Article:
Long but well worth watching, this the full lecture version of the Sir Ken Robinson video I referenced in this post. As he quotes in the end:
"All mankind is divided into three classes: those that are immovable, those that are movable, and those that move." --- Ben Franklin
Tuesday, February 1, 2011
What does all of this say about our goals as parents? How do we educate our children to keep them as curious as they are at six, while also helping them gain the ability to check the boxes the world will want them to check to get ahead? How can we impress on them that the former and not the latter is what makes them who they truly are and what will always define true intelligence?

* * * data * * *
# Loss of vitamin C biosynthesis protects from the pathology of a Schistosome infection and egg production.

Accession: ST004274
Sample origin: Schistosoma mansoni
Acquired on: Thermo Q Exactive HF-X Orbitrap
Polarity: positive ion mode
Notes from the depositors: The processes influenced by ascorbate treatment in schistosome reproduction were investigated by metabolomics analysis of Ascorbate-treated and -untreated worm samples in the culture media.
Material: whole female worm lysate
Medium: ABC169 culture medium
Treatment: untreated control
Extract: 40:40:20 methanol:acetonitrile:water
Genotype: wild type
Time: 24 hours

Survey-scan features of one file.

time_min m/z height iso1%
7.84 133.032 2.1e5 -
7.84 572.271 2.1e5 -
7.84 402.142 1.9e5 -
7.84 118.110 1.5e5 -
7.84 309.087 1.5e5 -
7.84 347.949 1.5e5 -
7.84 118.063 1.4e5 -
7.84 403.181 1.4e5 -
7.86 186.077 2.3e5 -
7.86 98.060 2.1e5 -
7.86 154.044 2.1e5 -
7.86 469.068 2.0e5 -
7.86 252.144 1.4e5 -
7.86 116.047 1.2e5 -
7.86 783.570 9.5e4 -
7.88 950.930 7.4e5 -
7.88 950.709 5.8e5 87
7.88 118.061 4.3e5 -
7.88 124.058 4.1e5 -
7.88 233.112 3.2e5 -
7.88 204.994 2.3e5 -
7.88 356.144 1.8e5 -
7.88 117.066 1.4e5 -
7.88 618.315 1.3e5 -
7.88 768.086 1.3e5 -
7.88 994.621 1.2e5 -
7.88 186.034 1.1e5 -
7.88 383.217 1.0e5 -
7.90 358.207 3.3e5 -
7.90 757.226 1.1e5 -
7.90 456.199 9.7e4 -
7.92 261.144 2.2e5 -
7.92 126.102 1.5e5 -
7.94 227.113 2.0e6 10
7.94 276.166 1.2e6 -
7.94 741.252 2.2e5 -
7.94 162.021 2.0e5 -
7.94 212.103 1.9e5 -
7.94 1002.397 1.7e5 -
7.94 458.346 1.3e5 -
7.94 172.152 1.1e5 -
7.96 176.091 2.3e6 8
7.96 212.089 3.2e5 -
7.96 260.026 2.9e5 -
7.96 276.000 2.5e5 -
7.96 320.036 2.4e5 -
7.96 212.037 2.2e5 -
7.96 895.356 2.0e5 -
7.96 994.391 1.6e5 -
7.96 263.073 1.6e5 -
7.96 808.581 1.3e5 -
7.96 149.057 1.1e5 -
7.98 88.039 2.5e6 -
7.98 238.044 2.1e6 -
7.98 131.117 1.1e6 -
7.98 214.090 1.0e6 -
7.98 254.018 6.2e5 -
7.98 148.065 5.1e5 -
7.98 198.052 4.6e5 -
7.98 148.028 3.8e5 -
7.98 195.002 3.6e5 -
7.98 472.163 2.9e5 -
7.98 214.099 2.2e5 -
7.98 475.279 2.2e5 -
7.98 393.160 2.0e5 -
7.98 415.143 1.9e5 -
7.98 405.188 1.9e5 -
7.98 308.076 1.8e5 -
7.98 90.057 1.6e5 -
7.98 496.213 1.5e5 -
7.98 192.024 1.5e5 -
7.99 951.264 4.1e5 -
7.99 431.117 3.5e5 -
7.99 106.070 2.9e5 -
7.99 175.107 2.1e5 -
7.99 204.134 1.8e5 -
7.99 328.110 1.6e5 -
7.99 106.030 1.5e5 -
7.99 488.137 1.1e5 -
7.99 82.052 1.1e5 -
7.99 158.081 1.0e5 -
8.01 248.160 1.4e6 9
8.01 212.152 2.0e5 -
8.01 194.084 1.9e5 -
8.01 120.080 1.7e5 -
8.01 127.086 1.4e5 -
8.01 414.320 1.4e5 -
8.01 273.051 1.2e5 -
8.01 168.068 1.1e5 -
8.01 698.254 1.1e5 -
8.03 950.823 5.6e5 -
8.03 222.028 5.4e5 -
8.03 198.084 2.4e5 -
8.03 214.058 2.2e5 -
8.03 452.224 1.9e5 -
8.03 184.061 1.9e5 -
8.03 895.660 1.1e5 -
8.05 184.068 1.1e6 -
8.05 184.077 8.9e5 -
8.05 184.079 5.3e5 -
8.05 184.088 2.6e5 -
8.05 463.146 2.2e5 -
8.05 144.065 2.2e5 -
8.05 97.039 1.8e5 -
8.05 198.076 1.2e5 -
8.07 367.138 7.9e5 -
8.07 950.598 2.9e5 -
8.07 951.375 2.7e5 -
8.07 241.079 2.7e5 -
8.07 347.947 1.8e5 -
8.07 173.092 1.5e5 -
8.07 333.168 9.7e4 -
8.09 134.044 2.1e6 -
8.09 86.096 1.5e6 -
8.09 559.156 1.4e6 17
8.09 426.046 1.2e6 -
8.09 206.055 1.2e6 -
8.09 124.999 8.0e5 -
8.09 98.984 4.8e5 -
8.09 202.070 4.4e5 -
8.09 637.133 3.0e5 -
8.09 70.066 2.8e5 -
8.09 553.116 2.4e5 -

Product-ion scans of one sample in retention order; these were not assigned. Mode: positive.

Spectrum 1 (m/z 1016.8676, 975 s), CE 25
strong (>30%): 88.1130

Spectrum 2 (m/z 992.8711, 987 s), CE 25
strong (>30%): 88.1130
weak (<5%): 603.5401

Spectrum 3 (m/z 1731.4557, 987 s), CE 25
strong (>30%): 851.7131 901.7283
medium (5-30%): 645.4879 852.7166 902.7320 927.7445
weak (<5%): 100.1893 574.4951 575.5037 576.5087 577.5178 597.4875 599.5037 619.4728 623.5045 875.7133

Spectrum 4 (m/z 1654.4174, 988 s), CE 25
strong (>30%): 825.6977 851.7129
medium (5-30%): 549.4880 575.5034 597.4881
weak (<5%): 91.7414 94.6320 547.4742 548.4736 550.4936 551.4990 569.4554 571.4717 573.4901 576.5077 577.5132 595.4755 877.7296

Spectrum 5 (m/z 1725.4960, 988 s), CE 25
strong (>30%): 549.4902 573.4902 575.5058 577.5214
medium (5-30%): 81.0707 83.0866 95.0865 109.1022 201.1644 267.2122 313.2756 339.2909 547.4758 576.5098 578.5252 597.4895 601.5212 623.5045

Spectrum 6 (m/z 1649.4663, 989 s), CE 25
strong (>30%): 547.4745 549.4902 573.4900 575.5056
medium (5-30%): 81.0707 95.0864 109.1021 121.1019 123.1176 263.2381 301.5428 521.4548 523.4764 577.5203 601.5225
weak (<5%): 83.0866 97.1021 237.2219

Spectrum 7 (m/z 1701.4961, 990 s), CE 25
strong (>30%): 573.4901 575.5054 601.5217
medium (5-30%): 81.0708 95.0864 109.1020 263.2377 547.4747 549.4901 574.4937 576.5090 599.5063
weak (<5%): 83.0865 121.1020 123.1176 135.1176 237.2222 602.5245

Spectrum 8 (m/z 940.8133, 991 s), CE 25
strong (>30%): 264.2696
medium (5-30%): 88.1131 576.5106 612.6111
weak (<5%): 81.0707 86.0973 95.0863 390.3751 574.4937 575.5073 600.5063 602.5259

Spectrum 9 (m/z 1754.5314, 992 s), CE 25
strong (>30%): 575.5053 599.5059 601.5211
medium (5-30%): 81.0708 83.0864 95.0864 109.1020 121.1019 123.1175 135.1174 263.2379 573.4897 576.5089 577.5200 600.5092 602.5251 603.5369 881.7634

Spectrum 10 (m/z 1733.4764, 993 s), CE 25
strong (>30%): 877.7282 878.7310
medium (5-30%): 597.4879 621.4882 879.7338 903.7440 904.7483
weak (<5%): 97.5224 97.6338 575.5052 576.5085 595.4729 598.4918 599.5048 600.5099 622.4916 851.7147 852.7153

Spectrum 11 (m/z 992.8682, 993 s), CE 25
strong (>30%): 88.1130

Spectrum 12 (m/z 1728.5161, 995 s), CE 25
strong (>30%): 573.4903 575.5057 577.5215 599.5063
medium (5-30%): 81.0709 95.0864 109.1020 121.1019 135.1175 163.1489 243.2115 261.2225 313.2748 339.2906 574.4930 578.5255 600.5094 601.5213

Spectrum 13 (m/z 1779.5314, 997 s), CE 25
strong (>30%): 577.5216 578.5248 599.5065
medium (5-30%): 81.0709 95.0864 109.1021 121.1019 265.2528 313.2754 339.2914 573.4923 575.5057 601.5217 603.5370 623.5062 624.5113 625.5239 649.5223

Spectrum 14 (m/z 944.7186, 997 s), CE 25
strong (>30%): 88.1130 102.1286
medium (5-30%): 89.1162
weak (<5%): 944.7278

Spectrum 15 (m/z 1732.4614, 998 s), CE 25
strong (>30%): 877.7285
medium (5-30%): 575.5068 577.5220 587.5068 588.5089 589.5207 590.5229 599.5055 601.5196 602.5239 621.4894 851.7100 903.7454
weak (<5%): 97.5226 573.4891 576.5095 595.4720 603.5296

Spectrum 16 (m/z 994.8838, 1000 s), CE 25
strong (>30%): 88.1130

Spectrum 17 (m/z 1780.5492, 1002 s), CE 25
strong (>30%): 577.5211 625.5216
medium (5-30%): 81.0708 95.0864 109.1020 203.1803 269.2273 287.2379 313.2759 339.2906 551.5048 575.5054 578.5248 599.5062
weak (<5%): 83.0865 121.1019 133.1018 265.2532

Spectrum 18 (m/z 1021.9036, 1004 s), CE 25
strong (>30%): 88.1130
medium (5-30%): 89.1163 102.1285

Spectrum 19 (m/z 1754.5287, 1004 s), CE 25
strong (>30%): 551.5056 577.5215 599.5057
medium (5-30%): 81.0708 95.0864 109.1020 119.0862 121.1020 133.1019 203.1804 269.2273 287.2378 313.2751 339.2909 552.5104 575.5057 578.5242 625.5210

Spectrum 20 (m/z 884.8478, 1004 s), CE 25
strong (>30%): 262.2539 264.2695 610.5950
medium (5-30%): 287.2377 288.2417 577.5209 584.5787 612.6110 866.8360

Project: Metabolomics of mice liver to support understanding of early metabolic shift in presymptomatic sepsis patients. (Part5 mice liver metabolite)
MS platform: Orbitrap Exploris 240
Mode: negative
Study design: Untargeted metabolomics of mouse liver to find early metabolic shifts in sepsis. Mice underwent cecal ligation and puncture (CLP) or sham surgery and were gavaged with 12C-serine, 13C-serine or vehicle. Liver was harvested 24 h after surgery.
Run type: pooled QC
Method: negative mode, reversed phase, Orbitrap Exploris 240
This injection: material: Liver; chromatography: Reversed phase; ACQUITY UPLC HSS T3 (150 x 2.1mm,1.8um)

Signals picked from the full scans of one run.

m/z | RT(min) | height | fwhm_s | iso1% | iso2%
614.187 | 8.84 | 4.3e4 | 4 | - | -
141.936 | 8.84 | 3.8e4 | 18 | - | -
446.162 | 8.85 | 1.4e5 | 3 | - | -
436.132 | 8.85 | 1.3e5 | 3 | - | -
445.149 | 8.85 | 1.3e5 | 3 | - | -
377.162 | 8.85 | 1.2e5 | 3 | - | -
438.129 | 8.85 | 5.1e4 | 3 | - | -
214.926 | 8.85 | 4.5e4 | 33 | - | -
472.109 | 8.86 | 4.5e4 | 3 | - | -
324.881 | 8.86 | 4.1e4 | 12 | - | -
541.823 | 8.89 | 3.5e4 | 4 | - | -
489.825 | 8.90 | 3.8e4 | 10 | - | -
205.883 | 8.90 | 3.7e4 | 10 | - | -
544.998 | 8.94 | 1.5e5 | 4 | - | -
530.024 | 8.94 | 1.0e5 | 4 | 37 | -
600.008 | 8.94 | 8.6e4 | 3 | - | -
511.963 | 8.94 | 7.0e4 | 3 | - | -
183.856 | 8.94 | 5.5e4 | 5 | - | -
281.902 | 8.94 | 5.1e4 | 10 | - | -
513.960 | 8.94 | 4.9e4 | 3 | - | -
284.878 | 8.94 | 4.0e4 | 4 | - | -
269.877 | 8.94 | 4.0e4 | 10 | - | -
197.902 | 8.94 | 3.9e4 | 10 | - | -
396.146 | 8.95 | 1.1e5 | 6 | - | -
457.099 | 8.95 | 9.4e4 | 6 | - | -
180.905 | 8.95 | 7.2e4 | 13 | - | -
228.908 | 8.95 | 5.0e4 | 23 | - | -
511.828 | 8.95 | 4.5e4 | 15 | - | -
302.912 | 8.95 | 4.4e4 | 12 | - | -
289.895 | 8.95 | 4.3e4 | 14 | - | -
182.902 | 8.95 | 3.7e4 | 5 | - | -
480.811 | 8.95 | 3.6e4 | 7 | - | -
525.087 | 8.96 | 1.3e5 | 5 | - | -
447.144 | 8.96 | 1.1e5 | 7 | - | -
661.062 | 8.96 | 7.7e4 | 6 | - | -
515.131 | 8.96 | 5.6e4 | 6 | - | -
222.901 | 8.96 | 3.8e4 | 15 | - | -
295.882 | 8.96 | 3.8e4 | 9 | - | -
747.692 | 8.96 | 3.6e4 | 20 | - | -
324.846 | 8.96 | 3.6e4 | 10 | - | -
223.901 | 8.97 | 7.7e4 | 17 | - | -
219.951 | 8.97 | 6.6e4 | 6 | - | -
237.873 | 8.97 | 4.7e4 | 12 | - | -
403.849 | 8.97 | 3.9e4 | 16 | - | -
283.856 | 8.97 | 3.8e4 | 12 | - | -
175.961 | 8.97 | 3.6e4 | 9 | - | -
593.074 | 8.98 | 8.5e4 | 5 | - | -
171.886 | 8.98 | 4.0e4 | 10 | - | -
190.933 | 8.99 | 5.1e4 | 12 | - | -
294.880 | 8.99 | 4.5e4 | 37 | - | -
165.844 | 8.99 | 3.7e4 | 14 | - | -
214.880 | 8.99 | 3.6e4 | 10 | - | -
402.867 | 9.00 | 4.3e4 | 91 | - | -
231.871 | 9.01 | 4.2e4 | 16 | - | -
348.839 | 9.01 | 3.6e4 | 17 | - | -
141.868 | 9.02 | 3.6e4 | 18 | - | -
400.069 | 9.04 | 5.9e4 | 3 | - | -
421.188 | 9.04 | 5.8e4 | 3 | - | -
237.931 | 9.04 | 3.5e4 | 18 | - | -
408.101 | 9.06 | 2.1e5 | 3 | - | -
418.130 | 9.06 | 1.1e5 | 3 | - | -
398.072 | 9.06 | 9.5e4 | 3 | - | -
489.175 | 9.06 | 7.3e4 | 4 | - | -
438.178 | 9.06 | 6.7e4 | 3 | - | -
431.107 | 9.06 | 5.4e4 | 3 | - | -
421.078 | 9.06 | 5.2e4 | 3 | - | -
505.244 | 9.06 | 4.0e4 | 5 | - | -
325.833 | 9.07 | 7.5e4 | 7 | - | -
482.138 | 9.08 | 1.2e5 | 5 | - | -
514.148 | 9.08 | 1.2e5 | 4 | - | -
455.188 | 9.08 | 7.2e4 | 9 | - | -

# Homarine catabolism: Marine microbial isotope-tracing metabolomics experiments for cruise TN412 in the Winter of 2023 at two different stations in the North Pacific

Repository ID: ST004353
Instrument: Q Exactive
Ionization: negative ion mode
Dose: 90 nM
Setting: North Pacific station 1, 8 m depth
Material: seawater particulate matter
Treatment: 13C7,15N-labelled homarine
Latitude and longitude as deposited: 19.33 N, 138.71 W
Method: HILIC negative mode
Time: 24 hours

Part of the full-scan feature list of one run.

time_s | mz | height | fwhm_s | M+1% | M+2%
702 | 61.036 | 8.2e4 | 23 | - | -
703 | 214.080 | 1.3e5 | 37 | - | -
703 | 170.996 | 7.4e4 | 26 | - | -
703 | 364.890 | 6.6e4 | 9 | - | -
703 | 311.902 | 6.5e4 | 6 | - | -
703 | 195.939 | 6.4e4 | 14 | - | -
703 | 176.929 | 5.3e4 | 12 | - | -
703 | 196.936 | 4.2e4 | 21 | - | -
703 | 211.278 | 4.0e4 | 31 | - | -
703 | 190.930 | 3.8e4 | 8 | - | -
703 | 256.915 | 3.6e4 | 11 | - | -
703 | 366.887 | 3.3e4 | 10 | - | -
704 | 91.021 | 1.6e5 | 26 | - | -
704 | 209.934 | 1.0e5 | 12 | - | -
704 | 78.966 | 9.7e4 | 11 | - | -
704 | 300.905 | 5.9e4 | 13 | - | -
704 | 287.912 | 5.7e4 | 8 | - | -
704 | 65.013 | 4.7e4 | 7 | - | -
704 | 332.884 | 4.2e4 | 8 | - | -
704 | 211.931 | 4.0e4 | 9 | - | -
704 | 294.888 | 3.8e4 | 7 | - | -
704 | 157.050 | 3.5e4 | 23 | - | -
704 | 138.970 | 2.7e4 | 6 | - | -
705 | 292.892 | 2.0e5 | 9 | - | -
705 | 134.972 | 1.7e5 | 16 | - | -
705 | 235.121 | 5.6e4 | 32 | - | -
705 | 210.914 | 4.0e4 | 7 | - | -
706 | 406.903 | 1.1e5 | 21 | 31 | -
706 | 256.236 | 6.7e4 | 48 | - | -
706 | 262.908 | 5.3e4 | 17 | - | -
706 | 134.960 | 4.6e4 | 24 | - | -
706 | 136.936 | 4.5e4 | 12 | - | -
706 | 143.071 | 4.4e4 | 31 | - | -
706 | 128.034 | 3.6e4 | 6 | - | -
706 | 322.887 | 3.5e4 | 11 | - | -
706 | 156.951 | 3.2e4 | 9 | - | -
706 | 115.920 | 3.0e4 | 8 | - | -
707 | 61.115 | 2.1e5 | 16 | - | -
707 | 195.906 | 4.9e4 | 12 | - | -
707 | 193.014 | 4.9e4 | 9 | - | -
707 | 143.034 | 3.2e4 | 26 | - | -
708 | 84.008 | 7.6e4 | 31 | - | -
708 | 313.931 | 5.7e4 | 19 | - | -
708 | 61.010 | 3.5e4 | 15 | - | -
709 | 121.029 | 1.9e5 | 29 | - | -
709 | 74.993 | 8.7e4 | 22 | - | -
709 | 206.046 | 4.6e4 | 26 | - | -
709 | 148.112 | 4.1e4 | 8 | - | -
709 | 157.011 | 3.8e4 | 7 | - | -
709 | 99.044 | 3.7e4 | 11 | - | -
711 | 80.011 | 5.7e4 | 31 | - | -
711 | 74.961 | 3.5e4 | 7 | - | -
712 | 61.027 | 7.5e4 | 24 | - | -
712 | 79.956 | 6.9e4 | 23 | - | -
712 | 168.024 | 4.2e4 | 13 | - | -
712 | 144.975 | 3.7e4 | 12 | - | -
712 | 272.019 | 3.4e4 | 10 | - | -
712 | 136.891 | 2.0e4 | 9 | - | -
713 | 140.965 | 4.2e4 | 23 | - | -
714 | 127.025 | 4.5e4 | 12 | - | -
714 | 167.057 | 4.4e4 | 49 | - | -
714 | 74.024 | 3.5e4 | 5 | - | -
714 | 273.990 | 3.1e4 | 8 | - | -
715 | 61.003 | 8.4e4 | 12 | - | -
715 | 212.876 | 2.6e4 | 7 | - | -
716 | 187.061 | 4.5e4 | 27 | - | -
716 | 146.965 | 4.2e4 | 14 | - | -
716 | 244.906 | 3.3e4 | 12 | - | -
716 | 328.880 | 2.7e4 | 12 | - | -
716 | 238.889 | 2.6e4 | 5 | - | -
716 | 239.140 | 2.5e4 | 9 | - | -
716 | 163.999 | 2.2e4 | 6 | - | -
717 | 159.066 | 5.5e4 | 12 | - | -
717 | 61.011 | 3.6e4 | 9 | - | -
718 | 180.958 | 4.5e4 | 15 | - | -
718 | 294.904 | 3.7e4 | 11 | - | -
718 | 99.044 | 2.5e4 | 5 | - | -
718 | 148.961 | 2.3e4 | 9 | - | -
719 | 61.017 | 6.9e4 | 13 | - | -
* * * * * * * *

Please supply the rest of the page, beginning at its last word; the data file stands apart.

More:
A few nights ago Husband showed the boys a fantastic video on the educational system. One and Husband watched it through several times and then began to discuss what was right and what was wrong in its assumptions. Two? There were no discussions for Two. He’d watched the real time, super-fast animation in the video and was captivated. Without saying a word he ran for the playroom, where I found him 45 minutes later, writing out his own real-time cartoon scripts and telling a story as he went along. The point? Each of them has a unique way of seeing the world and a unique way of engaging with it. As parents we need to strive above all else to keep that intact: upon being presented with an interesting hypothesis at forty years old, One needs to still want to engage in debate and discussion, and at the sight of an interesting and new style of art, forty year old Two needs to want to run off and try it out for himself. At the same time the two of them need to – sooner rather than later, I hope – master test-taking, following directions, collaborating with classmates (and later colleagues), working long after they’d like to be in bed, and all the other skills it takes to be successful in life. But we can’t let the creativity, curiosity and individuality be snuffed out in the rush to gain those skills. Because in the end, wanting to know how things work and how to make things happen – the critical skills for solving problems – are what will matter most of all.